You can download and use this Excel Sheet for Stiffness Calculation.

Alternative method

An alternative approach would be to use FEA inside SolidWorks Simulation. You can setup a Gap/Contact problem of two blocks with the appropriate materials. Measure the contact force and the displacement at the interacting faces. Then, take an average stiffness = force/displacement and use that in the Impact model definition.

I definitely think it is time to put up the Christmas tree!!

Vikram Vedantham

Simulation Product Manager 3DVision Technologies

MVSWUG Meeting Announcement

Thursday, April 2nd, 2009

The next MIAMI VALLEY SOLID WORKS USER GROUP meeting is going to be on April 21, 2009 at Gander Mountain in
Huber Heights.

Agenda

5:30pm – 6:00pm Registration, food, and networking
6:00pm – 7:30pm Randy Simmons will do Surfacing Presentation
7:30pm – 7:45pm Break
7:45pm – 8:10pm Randy Adams will talk about SolidWorks World 2009
8:10pm – 8:20pm Discussion about next meeting date and what we would like to cover
8:20pm – 8:30pm Wrap-up, prize giveaways

Please RSVP to Randy Adams at ovapres@yahoo.com

PS: There might be a surprise hand out so come and see what you might get by just attending this meeting.

Randy Simmons

Application Engineer, CSWP 3DVision Technologies

Simplify Model for Meshing

Wednesday, April 1st, 2009

Driving home from work, it takes me a while to wind down after a day of mathematical puzzles (FEA = numbers!!). And more often than not, the talk shows on NPR are the ones that help me get off of work mode. Speaking of which, I sometimes wonder what I would be asked if I were interviewed on NPR on FEA using SolidWorks Simulation.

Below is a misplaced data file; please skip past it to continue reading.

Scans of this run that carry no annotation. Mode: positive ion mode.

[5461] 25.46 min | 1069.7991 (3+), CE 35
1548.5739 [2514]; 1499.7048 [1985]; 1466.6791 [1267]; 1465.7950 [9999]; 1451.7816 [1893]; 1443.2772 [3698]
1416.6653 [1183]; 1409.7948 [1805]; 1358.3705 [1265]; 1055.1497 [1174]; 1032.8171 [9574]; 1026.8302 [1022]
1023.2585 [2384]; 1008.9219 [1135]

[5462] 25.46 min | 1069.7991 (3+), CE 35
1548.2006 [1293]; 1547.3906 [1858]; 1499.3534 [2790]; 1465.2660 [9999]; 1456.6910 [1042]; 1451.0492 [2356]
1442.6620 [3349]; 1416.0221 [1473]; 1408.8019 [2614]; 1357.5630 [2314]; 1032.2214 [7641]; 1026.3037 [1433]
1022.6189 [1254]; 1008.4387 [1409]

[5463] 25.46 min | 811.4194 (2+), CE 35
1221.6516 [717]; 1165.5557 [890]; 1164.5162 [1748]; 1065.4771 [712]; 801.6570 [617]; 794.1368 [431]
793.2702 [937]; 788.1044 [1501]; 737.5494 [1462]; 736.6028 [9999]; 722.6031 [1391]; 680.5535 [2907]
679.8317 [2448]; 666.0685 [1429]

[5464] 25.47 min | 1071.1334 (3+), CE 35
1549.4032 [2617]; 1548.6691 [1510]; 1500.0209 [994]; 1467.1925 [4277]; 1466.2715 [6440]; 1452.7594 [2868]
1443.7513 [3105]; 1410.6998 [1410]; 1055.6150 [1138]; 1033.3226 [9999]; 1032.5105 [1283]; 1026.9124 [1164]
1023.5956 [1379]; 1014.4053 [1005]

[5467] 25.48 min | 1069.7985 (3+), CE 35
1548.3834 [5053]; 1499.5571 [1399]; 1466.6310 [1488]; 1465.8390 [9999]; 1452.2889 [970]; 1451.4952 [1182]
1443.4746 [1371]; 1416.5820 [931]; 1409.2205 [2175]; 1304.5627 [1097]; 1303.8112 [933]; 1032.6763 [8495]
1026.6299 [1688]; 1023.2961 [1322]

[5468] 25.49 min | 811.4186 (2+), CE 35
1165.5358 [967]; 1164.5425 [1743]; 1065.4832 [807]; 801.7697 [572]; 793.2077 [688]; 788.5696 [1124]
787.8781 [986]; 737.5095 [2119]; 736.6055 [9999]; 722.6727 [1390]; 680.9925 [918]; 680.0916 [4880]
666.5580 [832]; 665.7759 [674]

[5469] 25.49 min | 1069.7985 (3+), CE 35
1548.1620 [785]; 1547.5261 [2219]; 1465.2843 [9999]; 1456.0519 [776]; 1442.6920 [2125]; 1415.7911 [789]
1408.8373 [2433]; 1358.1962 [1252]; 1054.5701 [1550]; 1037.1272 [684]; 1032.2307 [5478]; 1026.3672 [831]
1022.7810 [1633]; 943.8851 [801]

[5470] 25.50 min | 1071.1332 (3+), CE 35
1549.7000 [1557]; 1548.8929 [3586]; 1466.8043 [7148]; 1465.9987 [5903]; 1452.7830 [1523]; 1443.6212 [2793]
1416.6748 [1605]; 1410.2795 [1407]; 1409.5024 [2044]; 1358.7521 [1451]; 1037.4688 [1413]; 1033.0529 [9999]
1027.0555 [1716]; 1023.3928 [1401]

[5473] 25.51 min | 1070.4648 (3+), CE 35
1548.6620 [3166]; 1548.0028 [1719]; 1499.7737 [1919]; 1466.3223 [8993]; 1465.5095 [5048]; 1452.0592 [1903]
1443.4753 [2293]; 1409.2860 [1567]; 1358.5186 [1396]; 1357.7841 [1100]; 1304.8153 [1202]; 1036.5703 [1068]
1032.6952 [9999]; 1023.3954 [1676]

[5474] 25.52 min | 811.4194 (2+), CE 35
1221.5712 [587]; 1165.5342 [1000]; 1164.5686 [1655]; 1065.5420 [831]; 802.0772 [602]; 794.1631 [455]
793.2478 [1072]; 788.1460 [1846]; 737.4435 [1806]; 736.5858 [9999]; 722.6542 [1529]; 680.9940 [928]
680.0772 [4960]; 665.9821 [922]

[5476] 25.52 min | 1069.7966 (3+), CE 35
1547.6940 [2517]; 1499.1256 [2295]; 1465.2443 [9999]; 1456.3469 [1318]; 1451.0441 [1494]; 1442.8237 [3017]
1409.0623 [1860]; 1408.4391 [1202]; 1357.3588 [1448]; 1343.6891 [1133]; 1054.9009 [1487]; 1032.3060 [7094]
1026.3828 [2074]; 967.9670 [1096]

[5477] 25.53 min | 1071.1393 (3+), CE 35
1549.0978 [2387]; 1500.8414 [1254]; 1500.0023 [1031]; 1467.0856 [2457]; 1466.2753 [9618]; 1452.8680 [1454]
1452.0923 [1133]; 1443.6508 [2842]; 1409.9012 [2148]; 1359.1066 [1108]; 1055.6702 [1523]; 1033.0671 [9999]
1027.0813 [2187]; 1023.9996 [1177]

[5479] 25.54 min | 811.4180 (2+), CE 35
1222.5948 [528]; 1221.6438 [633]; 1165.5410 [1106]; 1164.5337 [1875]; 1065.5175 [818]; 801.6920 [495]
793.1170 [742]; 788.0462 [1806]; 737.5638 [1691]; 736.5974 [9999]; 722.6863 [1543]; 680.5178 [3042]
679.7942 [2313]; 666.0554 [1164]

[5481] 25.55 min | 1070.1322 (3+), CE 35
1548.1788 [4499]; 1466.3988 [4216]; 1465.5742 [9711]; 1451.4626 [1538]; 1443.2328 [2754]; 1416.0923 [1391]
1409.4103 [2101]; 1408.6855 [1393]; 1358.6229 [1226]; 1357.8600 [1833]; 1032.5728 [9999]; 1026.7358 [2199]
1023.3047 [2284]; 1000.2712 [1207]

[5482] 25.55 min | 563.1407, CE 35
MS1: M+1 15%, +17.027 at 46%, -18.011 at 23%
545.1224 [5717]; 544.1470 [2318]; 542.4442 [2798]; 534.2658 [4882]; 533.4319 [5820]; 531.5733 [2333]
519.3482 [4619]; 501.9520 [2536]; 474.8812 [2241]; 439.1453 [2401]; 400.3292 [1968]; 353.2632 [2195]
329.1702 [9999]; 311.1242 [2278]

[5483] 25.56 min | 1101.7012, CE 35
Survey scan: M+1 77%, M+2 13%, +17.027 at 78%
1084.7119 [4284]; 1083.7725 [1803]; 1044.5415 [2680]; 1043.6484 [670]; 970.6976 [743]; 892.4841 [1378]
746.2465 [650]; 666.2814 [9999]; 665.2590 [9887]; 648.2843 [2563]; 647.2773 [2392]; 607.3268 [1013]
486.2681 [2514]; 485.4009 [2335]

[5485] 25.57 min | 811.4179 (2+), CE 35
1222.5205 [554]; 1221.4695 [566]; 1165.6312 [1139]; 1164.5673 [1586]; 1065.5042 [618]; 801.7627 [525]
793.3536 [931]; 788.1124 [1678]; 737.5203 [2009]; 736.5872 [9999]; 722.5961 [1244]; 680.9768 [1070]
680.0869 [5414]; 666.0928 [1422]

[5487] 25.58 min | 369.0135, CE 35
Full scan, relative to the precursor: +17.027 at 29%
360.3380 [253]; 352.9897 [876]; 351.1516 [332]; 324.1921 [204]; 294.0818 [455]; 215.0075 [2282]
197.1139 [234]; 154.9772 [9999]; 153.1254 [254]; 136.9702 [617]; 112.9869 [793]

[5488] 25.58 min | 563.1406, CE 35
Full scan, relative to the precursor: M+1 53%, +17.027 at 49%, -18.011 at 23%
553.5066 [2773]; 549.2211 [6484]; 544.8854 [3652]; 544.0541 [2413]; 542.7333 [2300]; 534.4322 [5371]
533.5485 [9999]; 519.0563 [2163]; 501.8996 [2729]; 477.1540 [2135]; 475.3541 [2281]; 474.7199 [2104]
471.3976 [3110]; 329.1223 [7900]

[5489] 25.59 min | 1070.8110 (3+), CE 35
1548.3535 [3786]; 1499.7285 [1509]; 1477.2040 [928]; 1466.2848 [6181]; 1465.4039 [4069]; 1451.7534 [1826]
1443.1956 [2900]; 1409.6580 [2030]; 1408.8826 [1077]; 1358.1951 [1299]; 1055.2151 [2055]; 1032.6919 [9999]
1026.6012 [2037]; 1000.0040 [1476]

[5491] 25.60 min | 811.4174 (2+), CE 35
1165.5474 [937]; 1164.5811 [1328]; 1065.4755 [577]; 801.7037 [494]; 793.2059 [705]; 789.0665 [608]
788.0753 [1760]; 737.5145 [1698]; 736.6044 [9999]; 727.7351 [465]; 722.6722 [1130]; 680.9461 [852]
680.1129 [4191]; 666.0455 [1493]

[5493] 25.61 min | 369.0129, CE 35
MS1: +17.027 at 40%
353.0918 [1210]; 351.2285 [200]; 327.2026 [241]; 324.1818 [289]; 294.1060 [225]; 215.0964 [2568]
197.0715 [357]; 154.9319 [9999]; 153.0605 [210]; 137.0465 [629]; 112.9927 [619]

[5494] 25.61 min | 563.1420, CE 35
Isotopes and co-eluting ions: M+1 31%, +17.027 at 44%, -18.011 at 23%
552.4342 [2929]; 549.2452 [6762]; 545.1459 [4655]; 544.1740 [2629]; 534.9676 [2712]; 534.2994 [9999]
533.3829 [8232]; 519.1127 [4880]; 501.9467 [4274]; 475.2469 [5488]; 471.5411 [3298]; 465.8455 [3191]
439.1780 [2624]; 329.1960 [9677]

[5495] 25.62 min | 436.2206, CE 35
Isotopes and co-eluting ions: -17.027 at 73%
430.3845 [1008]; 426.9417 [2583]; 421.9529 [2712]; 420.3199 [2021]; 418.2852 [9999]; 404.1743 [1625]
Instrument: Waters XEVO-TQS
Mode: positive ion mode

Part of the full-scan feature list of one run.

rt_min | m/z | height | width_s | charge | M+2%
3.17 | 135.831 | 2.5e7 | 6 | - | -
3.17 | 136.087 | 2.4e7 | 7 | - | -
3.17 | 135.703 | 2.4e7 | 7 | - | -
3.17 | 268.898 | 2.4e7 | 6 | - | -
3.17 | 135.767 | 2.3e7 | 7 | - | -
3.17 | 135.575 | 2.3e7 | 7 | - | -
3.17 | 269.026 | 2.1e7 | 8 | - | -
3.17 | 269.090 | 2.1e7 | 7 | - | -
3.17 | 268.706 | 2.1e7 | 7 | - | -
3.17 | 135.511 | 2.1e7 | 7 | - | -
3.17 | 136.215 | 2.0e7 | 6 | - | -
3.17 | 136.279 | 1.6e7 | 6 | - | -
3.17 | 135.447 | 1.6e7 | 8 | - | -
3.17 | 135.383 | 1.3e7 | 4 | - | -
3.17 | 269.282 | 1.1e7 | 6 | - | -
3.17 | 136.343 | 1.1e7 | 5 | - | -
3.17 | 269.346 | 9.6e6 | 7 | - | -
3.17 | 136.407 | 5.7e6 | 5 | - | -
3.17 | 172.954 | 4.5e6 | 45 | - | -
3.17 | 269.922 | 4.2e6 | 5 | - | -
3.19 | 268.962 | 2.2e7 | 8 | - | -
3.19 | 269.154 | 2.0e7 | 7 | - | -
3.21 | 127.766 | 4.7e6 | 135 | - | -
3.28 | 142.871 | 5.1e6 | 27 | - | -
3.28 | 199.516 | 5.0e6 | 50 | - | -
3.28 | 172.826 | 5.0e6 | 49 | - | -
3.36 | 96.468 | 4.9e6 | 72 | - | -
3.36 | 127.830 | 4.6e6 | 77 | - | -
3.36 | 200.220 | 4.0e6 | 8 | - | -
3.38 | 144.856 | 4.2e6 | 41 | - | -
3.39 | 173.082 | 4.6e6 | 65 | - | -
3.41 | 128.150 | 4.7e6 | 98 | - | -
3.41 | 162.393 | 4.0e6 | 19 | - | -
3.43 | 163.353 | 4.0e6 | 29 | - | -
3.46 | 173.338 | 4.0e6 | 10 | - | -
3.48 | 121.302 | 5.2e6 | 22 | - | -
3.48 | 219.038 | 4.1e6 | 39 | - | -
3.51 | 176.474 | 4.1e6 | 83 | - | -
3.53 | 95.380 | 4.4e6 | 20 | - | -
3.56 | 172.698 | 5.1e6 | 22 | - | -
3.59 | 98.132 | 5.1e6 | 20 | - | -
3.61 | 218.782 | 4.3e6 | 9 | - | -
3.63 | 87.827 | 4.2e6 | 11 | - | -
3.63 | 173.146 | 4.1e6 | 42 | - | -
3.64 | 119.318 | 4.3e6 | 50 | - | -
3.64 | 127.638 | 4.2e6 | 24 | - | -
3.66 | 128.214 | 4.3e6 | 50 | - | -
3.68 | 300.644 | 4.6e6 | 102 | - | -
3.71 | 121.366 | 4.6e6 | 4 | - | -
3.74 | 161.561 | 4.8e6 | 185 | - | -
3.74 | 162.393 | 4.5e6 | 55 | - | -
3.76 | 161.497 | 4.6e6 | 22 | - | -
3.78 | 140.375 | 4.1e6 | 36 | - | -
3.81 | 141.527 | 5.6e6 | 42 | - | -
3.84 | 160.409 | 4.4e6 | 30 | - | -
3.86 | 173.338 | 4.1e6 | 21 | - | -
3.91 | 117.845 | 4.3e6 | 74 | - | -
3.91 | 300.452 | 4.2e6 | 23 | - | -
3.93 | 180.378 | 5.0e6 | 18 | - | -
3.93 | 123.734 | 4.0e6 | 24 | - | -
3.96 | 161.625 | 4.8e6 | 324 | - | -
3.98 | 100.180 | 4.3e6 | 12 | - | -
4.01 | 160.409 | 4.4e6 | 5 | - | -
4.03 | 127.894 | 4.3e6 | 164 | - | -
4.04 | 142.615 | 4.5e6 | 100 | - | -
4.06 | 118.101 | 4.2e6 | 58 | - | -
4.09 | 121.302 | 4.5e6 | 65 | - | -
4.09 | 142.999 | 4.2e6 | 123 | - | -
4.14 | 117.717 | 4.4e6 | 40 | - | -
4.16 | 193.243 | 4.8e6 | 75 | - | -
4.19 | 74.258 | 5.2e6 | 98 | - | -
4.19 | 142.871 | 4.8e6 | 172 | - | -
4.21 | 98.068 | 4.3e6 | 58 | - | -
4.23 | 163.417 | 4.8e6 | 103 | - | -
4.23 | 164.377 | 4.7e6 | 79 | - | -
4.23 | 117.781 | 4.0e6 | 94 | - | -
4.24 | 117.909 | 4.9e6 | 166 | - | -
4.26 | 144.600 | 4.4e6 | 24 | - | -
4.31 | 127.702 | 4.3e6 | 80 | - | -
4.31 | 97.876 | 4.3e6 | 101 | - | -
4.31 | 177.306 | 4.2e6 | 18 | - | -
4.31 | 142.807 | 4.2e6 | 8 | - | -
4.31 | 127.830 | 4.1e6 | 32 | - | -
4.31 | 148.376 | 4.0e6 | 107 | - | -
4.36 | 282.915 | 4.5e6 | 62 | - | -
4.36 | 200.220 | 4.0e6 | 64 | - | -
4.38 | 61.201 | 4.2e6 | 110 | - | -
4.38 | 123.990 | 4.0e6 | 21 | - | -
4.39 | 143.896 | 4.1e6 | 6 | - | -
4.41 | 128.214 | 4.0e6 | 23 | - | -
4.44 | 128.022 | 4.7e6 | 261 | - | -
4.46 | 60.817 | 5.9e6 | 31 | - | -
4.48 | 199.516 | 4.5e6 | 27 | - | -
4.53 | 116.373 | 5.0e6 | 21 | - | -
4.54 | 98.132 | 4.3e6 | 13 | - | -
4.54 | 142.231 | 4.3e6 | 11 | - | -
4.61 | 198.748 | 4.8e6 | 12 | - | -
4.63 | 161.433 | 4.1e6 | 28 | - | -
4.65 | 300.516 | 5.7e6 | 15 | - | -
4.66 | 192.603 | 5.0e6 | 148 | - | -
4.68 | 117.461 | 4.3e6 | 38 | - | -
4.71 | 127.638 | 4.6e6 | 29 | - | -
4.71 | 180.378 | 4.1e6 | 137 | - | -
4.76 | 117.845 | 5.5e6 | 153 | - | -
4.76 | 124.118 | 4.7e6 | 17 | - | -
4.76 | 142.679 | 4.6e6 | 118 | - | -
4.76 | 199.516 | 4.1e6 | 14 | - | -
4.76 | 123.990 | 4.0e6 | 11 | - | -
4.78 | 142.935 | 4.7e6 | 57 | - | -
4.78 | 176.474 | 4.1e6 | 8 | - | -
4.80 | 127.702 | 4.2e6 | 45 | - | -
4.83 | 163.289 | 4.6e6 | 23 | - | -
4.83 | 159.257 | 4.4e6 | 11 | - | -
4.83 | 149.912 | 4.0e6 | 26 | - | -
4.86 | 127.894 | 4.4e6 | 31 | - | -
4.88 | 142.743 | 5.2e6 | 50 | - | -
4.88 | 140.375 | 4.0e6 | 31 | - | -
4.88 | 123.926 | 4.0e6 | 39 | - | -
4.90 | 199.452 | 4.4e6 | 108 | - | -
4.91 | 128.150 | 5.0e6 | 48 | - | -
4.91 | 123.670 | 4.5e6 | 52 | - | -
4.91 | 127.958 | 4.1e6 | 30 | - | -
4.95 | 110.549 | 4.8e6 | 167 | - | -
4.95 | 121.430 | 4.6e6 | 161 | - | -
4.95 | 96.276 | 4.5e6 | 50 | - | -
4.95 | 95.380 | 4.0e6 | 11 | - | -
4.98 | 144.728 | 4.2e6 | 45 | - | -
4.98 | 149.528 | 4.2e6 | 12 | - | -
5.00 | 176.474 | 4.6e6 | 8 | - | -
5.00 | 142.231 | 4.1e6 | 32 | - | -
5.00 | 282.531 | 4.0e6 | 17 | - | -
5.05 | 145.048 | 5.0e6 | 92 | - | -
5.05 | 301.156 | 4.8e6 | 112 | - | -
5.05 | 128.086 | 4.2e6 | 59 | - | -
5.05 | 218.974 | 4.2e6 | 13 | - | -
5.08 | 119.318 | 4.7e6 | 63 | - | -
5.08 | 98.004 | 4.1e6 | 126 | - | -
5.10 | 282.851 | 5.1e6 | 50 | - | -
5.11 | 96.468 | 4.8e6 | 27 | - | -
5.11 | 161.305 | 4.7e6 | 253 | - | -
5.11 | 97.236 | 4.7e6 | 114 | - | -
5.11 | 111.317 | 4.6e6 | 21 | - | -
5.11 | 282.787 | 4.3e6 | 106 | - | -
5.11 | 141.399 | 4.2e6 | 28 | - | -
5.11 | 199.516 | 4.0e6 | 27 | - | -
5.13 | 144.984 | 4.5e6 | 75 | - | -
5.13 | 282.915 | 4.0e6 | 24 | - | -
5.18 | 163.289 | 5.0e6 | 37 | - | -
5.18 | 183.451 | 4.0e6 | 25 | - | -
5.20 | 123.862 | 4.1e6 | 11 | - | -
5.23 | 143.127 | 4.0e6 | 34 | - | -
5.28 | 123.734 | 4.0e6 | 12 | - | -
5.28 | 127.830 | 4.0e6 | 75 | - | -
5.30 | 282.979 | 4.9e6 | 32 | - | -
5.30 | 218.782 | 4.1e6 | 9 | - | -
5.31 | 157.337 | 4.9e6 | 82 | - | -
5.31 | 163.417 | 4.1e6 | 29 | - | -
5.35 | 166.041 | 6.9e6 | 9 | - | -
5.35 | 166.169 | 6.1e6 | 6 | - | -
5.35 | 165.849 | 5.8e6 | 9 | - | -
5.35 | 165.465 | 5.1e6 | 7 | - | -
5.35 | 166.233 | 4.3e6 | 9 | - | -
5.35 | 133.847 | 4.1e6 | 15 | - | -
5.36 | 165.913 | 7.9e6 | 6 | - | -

“Final question, Vik, as we are running out of time here!! What would be the one key piece of advice that you would give your customers working with SolidWorks Simulation before they start FEA on geometry? 30 seconds!!”

Well!! My answer really is not 30 seconds long, but is rather a three-word phrase that I re-iterate about 300 times in a 2-day training class – “Simplify the Geometry”.

In SolidWorks 2009, this task just became a whole lot simpler. The objective of simplifying geometry is clear cut – to reduce solve time by putting a simpler mesh on the model. To simplify the geometry, the user can now right click on the mesh folder, and choose the option “Simplify Model for Meshing”.

Mesh Menu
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Upon doing so, the task pane on the right side of the graphics window opens up the Find/Modify/Suppress/Simplify panel to scout the geometry and extract the filtered results. For example, the Simplify tab allows the user to simplify the geometry using a factor (0-1 scale). The Suppress tab is more robust, and allows the user to filter through the model and extract specific parameters (For example, specific categories like holes, hole wizard items, chamfers, drafts, ribs etc. that fall below a certain cut-off value).

Simplify model for meshing

What more, the user can ask SolidWorks to create a derived configuration of the simplified geometry, so that the original configuration is left undisturbed. A configuration for manufacturing and a derived configuration for FEA – how convenient?!!

The icing on the cake is the fact that a study can be linked to a derived configuration. All in all, the sequence of pre-processing should now include “Simplify Model for Meshing” right after defining a study!!

I believe my three-word answer would have left the next music on cue to be played for 28 seconds!!

Vikram Vedantham

Simulation Product Manager 3DVision Technologies